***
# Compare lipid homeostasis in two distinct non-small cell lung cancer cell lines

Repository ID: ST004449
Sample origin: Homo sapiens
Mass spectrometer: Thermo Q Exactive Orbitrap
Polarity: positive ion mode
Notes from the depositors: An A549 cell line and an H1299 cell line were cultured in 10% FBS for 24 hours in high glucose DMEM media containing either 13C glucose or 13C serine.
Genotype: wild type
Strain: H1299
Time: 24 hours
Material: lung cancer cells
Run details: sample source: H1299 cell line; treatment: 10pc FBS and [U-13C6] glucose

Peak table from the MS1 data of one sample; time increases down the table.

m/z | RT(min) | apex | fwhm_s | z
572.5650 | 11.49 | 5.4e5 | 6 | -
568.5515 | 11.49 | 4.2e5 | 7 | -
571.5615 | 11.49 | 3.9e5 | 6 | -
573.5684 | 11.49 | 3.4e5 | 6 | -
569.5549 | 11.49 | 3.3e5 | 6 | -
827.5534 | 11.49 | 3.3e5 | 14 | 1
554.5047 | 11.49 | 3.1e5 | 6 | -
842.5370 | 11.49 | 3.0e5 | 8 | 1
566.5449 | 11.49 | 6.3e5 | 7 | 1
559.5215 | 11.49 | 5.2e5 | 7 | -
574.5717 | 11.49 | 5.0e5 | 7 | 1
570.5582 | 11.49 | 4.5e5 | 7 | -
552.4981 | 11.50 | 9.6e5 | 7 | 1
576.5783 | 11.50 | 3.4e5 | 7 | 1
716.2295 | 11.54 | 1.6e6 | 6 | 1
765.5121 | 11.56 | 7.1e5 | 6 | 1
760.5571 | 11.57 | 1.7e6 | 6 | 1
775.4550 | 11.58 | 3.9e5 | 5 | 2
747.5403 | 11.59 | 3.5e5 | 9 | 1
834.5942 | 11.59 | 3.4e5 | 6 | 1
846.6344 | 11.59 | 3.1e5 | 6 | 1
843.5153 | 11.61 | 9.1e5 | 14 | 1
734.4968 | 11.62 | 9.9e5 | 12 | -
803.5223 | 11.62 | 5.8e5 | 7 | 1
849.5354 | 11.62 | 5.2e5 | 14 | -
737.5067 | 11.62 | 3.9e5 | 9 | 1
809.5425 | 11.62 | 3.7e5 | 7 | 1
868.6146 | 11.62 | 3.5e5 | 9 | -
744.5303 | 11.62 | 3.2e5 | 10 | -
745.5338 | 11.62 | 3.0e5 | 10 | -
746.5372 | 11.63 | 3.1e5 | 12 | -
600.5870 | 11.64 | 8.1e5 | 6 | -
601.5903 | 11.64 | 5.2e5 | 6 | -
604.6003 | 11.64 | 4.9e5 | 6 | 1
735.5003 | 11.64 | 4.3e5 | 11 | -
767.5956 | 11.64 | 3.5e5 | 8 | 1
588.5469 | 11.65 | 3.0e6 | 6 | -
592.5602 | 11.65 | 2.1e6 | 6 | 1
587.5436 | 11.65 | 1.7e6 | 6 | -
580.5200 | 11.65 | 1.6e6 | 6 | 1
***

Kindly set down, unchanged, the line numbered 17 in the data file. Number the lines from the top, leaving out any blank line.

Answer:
573.5684 | 11.49 | 3.4e5 | 6 | -